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FEIST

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FEIST

Postby Dr. Goodword » Sat Mar 19, 2005 5:50 pm

• feist •

Pronunciation: fayst

Part of Speech: Noun

Meaning: A small, scrappy dog with a snippy attitude.

Notes: Feisty people are often admired for their feistiness: they are a bit touchy and quarrelsome, with a quick temper but show pluck in the face of daunting odds. Often they are considered of smaller stature than others. Feisty means "like a feist", but what is a feist? We thought you might like to know before this word disappears forever. The last place feist was used was in the southern US, so the adjective represents a contribution from the South to the general English vocabulary.

In Play: There may still be old folks down South who use today's word like this, "I would sell my dog to Clara but I don't think a feist like him would get along with Clara's cats." But if people may be feisty, they may be metaphorical feists: "Ida Claire picked up a feist on steroids who picks fights with any male who looks at her twice."

Word History: This good word represents a variant spelling of fist, pronounced [fayst] just like feist, and is a reduction of a phrase fisting dog. This expression comes from Middle English fisting "breaking wind", inherited from the Old English fisting, with the same odoriferous meaning. The semantic trail apparently began pointing to a dog far too old to be feisty but expressed his spirit otherwise. The meaning changed rather radically over the years. At one point it was a disparaging name for a lady's lap dog but ended up referring to a small, spirited dog.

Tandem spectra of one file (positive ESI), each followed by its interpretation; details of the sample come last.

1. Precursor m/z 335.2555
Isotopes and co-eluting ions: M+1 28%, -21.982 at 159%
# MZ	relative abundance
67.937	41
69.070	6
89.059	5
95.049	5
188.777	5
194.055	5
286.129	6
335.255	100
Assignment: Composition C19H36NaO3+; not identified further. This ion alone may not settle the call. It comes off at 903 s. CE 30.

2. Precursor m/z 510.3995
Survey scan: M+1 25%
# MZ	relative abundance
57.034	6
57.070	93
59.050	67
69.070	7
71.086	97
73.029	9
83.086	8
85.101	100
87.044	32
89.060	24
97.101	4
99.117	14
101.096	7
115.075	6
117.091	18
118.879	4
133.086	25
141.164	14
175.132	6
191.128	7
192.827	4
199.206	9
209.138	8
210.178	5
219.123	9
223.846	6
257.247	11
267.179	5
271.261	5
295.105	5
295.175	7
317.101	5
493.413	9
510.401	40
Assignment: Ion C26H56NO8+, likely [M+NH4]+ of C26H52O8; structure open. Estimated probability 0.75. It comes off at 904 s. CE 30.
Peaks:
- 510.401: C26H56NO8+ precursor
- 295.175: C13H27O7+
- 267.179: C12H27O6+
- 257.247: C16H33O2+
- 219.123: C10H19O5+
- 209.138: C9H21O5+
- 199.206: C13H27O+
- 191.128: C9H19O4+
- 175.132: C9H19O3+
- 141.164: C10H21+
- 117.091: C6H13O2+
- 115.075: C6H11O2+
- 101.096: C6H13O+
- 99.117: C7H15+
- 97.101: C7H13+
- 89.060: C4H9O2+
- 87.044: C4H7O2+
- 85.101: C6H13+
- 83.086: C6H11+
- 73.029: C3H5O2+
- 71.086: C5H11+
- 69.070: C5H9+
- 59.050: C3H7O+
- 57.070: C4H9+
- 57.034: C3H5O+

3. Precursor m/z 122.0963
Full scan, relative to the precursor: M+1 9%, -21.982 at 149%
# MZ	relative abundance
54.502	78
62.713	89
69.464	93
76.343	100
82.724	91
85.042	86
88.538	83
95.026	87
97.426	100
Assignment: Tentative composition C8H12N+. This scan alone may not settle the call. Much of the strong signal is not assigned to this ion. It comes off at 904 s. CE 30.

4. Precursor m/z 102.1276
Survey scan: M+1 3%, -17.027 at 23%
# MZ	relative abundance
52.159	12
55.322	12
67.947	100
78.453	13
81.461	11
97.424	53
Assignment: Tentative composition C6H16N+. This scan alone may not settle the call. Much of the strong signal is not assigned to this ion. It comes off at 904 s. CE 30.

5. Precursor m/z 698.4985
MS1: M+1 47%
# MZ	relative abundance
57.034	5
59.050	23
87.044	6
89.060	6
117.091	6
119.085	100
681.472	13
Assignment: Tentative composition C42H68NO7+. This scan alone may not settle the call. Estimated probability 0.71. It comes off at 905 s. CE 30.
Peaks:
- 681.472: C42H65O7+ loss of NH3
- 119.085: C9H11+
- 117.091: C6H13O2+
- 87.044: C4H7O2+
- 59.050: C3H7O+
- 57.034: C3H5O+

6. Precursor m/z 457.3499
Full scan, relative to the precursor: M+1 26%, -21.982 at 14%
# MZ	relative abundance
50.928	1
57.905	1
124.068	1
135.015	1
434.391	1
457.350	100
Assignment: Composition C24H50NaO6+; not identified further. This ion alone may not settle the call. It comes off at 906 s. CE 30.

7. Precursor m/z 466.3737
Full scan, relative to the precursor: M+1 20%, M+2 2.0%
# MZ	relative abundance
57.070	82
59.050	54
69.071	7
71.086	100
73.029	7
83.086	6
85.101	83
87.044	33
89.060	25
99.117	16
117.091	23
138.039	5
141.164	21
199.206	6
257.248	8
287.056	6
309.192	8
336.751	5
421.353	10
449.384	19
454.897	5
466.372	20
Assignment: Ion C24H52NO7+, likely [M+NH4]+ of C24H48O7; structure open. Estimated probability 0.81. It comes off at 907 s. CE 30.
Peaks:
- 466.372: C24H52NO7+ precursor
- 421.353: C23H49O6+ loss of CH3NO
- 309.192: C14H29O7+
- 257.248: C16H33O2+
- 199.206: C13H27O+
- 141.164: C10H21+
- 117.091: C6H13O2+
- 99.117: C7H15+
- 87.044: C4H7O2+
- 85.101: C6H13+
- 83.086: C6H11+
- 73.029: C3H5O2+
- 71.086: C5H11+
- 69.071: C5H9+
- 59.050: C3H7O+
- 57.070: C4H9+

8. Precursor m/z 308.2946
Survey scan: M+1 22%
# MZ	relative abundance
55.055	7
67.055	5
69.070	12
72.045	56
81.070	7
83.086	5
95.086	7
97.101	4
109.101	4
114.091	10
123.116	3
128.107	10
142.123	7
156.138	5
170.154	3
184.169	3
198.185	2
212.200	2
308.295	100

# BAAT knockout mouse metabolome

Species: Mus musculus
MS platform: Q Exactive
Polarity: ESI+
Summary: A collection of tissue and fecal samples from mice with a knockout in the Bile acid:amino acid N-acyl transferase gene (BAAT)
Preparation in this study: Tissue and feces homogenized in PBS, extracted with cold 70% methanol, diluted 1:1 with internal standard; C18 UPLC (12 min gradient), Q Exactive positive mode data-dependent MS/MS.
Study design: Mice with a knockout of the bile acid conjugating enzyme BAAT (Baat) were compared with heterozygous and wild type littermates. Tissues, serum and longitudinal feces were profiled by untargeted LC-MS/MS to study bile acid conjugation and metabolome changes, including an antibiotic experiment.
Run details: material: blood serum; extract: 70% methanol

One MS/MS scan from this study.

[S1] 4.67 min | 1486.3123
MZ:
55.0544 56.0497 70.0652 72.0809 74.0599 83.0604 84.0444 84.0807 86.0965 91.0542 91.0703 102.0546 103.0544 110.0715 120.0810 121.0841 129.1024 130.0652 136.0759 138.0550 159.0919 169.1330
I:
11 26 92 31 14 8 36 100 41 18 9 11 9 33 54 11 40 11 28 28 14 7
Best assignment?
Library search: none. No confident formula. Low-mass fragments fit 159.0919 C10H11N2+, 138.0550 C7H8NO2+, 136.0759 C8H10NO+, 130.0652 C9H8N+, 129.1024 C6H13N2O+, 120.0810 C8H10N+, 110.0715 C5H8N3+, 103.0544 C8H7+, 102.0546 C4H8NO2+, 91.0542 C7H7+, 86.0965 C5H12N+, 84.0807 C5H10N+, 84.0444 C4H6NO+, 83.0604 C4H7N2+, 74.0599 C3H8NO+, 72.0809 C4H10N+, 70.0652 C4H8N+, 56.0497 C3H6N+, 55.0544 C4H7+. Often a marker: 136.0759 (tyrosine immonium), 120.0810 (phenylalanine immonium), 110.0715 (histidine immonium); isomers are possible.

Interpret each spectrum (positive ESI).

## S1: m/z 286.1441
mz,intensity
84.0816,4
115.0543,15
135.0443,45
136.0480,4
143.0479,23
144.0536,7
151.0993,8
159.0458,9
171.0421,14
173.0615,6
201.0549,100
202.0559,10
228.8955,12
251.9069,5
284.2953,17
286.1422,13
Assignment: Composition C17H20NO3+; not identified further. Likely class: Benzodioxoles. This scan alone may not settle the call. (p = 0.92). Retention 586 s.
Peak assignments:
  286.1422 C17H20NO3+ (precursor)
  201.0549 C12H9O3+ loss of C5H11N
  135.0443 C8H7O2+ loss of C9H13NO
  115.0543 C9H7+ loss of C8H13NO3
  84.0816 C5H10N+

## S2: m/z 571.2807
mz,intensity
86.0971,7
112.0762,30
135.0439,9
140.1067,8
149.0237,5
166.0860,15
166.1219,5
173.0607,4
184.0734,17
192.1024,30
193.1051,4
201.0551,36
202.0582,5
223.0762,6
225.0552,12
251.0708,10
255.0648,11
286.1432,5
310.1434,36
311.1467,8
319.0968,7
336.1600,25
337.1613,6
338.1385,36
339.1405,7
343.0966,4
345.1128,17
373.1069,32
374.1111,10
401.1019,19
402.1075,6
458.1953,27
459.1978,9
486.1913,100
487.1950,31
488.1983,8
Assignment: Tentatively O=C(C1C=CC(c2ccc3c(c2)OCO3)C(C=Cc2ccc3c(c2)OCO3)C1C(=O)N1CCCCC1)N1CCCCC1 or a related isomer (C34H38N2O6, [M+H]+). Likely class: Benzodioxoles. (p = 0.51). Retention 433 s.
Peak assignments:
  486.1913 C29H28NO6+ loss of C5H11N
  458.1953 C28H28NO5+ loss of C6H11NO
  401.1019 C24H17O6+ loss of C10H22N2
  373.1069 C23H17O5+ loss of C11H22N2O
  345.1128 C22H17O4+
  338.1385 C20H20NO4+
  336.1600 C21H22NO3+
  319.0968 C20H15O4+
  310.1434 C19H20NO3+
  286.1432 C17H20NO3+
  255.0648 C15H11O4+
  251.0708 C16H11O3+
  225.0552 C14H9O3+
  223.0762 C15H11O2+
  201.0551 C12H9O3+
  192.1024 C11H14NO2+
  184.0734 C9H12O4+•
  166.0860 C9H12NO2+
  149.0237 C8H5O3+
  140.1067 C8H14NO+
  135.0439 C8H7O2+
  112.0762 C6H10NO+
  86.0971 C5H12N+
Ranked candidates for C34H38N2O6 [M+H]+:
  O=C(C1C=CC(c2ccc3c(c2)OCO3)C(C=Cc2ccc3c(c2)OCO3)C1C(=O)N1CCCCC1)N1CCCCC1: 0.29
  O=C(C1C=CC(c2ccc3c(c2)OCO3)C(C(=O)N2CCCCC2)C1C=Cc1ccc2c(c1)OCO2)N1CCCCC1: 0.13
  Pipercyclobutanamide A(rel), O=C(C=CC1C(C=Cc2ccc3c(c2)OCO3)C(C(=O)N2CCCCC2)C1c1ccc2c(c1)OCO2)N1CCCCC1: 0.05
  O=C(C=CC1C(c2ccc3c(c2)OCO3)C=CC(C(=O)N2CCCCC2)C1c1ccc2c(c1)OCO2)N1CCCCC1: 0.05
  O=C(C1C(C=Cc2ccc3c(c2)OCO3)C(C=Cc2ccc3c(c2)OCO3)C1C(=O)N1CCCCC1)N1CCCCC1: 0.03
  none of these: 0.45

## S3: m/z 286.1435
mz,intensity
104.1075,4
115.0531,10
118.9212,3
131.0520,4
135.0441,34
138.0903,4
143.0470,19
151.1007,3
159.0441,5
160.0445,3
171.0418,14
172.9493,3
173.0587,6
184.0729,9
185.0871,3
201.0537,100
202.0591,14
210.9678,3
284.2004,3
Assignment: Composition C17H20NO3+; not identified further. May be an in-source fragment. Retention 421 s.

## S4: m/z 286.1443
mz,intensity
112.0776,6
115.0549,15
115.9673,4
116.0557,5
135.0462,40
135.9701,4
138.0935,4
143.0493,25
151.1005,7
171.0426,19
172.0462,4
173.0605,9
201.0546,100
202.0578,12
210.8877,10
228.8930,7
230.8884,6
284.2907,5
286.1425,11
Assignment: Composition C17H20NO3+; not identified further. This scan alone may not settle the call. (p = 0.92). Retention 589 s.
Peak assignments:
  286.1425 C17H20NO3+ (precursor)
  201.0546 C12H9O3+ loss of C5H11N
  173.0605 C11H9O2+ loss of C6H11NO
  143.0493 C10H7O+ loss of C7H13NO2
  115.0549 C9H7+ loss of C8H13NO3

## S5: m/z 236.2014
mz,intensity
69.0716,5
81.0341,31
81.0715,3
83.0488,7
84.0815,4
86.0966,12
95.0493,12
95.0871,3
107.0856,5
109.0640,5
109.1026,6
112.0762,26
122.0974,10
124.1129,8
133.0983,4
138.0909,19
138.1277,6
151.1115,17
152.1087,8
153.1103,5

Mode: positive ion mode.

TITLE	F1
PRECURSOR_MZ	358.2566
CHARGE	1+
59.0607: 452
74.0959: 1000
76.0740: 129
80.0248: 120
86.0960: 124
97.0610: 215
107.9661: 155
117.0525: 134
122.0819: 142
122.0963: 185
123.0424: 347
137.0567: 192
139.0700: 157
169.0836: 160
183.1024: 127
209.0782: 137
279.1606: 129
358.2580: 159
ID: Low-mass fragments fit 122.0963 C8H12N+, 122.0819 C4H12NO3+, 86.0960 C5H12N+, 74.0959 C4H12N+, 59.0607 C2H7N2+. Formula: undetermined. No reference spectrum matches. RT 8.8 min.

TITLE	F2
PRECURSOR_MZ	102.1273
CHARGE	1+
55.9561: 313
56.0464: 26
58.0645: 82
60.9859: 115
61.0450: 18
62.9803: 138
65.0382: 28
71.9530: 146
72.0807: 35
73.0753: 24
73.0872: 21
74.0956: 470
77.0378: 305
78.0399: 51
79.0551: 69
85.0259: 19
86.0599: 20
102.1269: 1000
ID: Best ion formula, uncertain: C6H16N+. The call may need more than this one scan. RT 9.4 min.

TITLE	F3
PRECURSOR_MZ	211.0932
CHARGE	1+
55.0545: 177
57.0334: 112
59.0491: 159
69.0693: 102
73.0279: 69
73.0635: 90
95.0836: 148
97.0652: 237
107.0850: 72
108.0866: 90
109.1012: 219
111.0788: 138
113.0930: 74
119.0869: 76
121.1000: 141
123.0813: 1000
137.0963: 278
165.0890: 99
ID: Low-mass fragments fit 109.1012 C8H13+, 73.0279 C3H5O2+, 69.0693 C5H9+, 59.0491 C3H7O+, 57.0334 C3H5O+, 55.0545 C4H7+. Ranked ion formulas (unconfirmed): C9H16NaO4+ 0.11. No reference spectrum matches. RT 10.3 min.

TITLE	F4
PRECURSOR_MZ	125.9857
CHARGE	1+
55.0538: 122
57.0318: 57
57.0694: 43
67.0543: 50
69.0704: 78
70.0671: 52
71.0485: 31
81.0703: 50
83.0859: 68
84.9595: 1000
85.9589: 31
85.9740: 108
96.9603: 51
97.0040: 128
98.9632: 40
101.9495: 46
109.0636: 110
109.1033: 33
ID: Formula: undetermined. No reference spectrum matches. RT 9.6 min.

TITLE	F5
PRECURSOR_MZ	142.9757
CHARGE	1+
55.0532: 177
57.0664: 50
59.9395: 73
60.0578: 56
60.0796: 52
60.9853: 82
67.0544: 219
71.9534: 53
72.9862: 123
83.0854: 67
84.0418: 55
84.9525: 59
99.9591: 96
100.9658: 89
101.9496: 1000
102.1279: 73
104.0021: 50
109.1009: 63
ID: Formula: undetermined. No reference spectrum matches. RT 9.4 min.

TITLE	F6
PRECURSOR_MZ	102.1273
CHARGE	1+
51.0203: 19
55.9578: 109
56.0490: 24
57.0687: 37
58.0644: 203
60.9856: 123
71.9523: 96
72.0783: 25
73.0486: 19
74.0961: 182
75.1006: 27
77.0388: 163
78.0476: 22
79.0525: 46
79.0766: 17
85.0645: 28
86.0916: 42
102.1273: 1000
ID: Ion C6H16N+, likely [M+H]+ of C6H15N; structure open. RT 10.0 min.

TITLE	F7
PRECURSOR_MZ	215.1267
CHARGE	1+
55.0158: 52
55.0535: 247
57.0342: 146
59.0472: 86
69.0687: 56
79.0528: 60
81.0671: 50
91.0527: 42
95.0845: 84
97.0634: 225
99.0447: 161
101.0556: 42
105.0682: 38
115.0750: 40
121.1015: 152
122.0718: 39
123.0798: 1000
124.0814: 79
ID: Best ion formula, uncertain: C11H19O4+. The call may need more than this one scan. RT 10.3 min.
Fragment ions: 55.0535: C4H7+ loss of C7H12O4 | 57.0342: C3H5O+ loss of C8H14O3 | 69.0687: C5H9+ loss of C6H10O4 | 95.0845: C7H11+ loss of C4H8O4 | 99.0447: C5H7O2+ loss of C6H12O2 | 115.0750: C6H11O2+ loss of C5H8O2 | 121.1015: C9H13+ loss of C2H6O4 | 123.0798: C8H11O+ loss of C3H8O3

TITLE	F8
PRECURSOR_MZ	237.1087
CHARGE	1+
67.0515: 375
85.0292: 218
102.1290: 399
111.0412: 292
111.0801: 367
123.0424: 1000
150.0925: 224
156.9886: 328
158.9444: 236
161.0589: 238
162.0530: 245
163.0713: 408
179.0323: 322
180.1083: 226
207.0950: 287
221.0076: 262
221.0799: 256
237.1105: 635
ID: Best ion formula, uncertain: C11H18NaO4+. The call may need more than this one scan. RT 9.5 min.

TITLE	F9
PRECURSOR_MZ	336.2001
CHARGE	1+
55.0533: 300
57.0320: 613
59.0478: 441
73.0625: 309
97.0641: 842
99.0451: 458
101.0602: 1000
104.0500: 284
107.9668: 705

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Postby tcward » Sat Mar 19, 2005 6:02 pm

I reckon folks had to be pretty careful with their pronunciations back then, otherwise breaking fast might be transformed rather unfortunately into breaking fist...

-Tim :lol:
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Postby KatyBr » Sun Mar 20, 2005 2:46 am

So if one stole something from you and it made you really mad, and you stole it back it could be a feist Heist?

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Postby Brazilian dude » Sun Mar 20, 2005 10:48 am

I like this word, but I prefer pugnacious. My host father used to say it all the time to show culture, I guess. And then he would go on and on about pugnacious coming from Latin pugnare, and so on. I guess he did that because he was already old and he didn't know that he had already said that. Or maybe he wanted to make sure that all the people in the house got that word right.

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